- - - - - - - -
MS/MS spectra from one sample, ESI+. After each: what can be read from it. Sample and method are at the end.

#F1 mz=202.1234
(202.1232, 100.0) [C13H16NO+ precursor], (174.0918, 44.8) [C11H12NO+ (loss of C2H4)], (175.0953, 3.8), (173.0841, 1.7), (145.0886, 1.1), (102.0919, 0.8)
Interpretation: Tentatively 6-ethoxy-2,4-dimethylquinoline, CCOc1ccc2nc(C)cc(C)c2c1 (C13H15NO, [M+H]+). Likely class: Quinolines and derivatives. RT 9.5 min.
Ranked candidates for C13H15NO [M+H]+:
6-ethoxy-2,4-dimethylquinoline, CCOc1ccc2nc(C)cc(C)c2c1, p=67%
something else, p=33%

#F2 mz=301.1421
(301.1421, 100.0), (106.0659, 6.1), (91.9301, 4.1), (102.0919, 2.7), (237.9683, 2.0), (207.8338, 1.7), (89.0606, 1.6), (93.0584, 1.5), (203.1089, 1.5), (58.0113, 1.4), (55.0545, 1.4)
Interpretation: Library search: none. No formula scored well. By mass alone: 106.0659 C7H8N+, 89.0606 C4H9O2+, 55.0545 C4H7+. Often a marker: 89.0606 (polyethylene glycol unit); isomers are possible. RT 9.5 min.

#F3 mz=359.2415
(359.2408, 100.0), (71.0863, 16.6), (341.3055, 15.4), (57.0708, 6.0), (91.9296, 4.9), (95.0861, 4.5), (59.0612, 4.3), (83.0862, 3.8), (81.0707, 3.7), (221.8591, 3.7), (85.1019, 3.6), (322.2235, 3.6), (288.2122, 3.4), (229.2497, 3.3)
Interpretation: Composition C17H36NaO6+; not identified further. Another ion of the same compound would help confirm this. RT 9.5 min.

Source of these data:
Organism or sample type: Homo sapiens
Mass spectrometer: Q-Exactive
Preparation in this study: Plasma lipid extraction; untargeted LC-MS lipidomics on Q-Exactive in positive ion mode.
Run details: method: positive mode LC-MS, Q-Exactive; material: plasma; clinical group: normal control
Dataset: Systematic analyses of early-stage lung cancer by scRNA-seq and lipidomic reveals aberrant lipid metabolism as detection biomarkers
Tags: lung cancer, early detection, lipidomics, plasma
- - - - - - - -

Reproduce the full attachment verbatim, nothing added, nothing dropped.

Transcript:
MS/MS spectra from one sample, ESI+. After each: what can be read from it. Sample and method are at the end.

#F1 mz=202.1234
(202.1232, 100.0) [C13H16NO+ precursor], (174.0918, 44.8) [C11H12NO+ (loss of C2H4)], (175.0953, 3.8), (173.0841, 1.7), (145.0886, 1.1), (102.0919, 0.8)
Interpretation: Tentatively 6-ethoxy-2,4-dimethylquinoline, CCOc1ccc2nc(C)cc(C)c2c1 (C13H15NO, [M+H]+). Likely class: Quinolines and derivatives. RT 9.5 min.
Ranked candidates for C13H15NO [M+H]+:
6-ethoxy-2,4-dimethylquinoline, CCOc1ccc2nc(C)cc(C)c2c1, p=67%
something else, p=33%

#F2 mz=301.1421
(301.1421, 100.0), (106.0659, 6.1), (91.9301, 4.1), (102.0919, 2.7), (237.9683, 2.0), (207.8338, 1.7), (89.0606, 1.6), (93.0584, 1.5), (203.1089, 1.5), (58.0113, 1.4), (55.0545, 1.4)
Interpretation: Library search: none. No formula scored well. By mass alone: 106.0659 C7H8N+, 89.0606 C4H9O2+, 55.0545 C4H7+. Often a marker: 89.0606 (polyethylene glycol unit); isomers are possible. RT 9.5 min.

#F3 mz=359.2415
(359.2408, 100.0), (71.0863, 16.6), (341.3055, 15.4), (57.0708, 6.0), (91.9296, 4.9), (95.0861, 4.5), (59.0612, 4.3), (83.0862, 3.8), (81.0707, 3.7), (221.8591, 3.7), (85.1019, 3.6), (322.2235, 3.6), (288.2122, 3.4), (229.2497, 3.3)
Interpretation: Composition C17H36NaO6+; not identified further. Another ion of the same compound would help confirm this. RT 9.5 min.

Source of these data:
Organism or sample type: Homo sapiens
Mass spectrometer: Q-Exactive
Preparation in this study: Plasma lipid extraction; untargeted LC-MS lipidomics on Q-Exactive in positive ion mode.
Run details: method: positive mode LC-MS, Q-Exactive; material: plasma; clinical group: normal control
Dataset: Systematic analyses of early-stage lung cancer by scRNA-seq and lipidomic reveals aberrant lipid metabolism as detection biomarkers
Tags: lung cancer, early detection, lipidomics, plasma